(It) Is my gravel and road bike but because I bought it at the early 2000, in Spain was call “Hybrid bike”. Conor is a Spanish low cost brand that make cheap aluminum bikes mainly for commute or start point into mtb. I bought this bike as a present for one of my uncles because he loves cycling. Unfortunately, he died because COVID during the pandemic, and I decided to keep the bike. The bike is too big for me and I tried to make some adjustment on it. I change the handlebar for a Jones, (totally Jones Bikes convert), and I plan to go to friction, and some drivetrain changes when the components fail. In my head, I will try to move the bike to a Rivendell style bike, Sam Hillborne or Platyplus "

Pedro's Conor branded hybrid shows that "any bike can be a 'gravel' bike". I love it!

It is a bike I use for going with my children, grocery, commute as much as I could, and town moving. It is very practical and not very nice to thieves, so although I would like that the bike was a Rivendell, or a Gemeni Croix de Fer, Singular,…, I am really happy with it. And of course the personal reasons."

Pedro's Jones Space Frame LWB.

"My second bike is a marvellous steel Jones Spaceframe Lwb, this time with 2.6 rubbers on it. I am completely in love with this bike. I use it as it is for bikepacking, going to the pub sometimes, excursions, gravel, mtb, races (just for riding in different places, not really for compete)… everything!! I also plan to go friction with it."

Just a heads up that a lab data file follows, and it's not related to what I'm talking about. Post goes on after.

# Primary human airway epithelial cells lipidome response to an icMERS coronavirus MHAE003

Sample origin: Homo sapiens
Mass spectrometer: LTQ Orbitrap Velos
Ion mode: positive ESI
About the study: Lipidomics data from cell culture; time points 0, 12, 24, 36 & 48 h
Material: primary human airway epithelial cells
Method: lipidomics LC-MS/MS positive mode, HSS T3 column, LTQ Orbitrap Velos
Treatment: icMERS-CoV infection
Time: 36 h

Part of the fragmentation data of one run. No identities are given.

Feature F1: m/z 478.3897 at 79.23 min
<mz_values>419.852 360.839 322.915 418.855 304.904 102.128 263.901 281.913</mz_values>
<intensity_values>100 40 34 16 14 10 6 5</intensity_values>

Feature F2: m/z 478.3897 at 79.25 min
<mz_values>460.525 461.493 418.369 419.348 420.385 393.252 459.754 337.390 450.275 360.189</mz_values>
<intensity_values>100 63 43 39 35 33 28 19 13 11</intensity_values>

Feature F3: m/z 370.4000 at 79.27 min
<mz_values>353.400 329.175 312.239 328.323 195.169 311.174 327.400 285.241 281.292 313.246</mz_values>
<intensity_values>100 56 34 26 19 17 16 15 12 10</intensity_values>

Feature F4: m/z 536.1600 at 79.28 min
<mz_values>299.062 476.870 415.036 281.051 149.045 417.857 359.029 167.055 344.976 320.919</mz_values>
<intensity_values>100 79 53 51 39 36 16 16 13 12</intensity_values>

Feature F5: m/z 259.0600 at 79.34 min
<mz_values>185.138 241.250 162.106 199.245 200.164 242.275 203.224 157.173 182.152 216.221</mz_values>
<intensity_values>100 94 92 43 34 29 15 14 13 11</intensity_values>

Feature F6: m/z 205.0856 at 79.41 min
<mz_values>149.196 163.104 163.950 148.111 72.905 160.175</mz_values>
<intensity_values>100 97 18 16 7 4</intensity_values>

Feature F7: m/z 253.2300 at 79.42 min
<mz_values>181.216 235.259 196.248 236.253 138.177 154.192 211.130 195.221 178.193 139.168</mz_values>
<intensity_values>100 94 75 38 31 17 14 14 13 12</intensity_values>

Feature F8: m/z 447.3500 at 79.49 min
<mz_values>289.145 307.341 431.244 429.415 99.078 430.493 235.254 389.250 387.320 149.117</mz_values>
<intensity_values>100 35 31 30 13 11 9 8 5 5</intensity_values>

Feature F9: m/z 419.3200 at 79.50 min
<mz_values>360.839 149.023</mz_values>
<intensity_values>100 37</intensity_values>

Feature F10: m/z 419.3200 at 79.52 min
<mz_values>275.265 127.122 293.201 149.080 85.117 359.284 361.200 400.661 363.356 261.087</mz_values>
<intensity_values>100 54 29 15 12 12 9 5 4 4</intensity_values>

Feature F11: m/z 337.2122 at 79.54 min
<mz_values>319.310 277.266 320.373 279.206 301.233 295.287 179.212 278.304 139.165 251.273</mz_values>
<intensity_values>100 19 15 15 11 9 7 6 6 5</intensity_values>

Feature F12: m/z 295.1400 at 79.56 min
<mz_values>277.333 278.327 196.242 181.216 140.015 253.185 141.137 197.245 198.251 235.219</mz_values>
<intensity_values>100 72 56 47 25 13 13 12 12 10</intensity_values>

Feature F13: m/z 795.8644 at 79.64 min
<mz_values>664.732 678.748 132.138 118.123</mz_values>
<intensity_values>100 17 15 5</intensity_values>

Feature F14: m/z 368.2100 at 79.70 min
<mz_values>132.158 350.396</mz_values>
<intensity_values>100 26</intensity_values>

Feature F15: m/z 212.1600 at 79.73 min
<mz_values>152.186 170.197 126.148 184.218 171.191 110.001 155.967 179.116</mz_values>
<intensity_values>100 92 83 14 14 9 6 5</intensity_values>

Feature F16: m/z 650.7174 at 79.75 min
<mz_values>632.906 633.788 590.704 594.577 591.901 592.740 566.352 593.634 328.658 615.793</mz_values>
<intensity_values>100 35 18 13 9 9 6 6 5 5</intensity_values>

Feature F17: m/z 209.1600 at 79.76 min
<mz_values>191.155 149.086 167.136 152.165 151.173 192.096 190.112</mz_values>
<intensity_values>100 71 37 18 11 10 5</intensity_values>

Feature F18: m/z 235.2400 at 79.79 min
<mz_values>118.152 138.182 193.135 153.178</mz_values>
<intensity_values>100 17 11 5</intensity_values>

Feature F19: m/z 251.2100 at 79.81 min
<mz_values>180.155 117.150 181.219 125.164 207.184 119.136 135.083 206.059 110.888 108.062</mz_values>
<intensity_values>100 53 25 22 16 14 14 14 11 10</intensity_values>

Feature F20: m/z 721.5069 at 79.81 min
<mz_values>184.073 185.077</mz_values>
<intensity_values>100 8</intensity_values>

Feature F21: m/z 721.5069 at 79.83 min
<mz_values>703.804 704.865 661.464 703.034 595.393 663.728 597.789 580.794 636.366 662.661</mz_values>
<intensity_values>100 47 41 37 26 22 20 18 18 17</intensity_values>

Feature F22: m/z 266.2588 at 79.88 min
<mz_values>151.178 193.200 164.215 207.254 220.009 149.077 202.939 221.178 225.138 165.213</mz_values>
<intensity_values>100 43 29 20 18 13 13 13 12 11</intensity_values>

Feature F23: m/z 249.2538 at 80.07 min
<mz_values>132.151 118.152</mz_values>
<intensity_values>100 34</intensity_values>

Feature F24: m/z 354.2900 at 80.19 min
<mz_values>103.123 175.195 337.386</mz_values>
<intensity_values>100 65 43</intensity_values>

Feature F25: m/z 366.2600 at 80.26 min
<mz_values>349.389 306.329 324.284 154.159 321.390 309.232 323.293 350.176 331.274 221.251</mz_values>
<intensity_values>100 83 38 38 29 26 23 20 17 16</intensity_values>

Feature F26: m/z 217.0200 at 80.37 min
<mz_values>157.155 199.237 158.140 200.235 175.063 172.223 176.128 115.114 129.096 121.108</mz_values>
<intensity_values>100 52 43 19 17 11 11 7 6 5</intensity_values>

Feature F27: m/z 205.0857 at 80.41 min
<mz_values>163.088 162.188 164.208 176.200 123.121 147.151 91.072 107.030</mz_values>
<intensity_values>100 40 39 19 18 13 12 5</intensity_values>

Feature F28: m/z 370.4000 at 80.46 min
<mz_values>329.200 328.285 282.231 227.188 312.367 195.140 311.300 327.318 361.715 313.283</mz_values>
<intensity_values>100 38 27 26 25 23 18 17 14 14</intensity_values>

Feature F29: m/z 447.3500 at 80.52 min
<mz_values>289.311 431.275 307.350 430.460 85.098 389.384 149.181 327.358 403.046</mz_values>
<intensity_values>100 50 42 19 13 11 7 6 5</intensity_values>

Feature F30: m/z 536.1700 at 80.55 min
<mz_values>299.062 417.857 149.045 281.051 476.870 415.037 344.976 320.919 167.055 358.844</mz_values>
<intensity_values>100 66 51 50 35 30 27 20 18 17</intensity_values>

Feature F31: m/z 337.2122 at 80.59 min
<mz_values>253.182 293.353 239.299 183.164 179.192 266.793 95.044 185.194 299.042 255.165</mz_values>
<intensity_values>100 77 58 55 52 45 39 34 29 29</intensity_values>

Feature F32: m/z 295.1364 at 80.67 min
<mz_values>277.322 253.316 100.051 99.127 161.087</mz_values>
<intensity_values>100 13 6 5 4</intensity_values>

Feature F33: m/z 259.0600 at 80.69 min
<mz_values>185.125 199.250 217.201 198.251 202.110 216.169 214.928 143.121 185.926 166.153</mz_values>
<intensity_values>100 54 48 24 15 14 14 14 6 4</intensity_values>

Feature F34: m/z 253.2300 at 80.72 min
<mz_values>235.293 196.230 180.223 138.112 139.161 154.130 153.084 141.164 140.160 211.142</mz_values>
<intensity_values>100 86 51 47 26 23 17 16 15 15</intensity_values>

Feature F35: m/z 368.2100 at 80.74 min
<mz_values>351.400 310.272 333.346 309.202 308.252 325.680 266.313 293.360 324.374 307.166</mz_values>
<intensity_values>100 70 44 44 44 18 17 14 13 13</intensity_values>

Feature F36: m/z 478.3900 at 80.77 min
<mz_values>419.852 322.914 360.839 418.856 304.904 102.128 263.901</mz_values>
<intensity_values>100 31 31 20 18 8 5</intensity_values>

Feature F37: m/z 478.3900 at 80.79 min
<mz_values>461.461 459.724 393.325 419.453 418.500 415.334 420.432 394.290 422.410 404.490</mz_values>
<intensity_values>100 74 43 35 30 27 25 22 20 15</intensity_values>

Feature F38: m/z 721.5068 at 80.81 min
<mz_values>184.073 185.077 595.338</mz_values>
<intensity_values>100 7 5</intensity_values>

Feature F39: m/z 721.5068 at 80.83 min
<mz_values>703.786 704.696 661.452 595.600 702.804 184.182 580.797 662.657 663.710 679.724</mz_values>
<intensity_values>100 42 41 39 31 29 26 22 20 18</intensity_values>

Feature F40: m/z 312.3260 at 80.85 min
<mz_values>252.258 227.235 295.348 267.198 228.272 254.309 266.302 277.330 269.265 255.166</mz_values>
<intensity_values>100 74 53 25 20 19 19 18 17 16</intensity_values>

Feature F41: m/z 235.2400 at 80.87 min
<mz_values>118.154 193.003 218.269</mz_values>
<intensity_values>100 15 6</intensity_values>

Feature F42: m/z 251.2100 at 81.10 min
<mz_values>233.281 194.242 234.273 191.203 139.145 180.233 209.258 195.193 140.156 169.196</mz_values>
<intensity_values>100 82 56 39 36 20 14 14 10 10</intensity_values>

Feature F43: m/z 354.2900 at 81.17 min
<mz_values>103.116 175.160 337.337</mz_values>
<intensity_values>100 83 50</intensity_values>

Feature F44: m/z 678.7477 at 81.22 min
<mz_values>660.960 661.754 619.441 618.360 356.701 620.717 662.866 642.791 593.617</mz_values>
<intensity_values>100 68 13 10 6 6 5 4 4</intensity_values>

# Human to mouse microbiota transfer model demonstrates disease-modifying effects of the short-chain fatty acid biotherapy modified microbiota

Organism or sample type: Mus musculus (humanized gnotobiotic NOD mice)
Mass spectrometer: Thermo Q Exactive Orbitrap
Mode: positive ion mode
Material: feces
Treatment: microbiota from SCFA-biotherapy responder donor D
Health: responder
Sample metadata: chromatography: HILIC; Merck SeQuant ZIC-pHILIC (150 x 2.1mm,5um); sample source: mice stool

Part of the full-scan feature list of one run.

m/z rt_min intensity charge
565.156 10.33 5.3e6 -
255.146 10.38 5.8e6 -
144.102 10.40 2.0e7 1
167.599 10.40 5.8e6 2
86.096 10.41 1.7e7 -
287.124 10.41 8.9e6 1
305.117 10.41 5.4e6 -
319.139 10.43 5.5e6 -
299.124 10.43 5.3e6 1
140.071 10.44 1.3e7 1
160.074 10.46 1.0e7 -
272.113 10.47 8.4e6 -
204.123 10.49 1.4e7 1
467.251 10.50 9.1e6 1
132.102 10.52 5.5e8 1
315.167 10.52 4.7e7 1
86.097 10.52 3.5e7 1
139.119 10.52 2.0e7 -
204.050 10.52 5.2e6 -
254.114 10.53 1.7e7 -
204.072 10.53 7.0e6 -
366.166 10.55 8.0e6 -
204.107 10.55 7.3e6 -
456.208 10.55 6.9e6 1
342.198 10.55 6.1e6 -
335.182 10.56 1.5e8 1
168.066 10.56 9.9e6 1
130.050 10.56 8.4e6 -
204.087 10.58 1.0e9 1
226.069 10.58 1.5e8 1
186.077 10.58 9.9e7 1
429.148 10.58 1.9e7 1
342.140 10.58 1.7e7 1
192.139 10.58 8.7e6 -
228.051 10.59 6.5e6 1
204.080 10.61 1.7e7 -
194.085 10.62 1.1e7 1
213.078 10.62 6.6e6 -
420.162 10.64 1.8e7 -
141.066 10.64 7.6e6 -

Some of what Pedro has at hand to ride is more MTB-ish, but can you blame him when it looks like this?

"My friends here think that I am completely crazy. In Spain is more common to have a super mtb (or road) race machine and as many bikes you could afford. Everything is about training or compete. Then, if you’re on this thing of DH, Freeride, ... or any other sector to specialized, you also need that kind of bike. It is not my cup of tea.

About having more bicycles… I do not mind. I would like as I said a Riv, and a Croix de Fer (or any other gravel bike), probably a road bike also… you know, n+1. But I think that having two of them that complement, and that I use a lot, fit better with my life. That’s it. Thank you very much for the opportunity, for your blog

Pedro's distance accumulation he sent me for the Virtual Turkey Burn.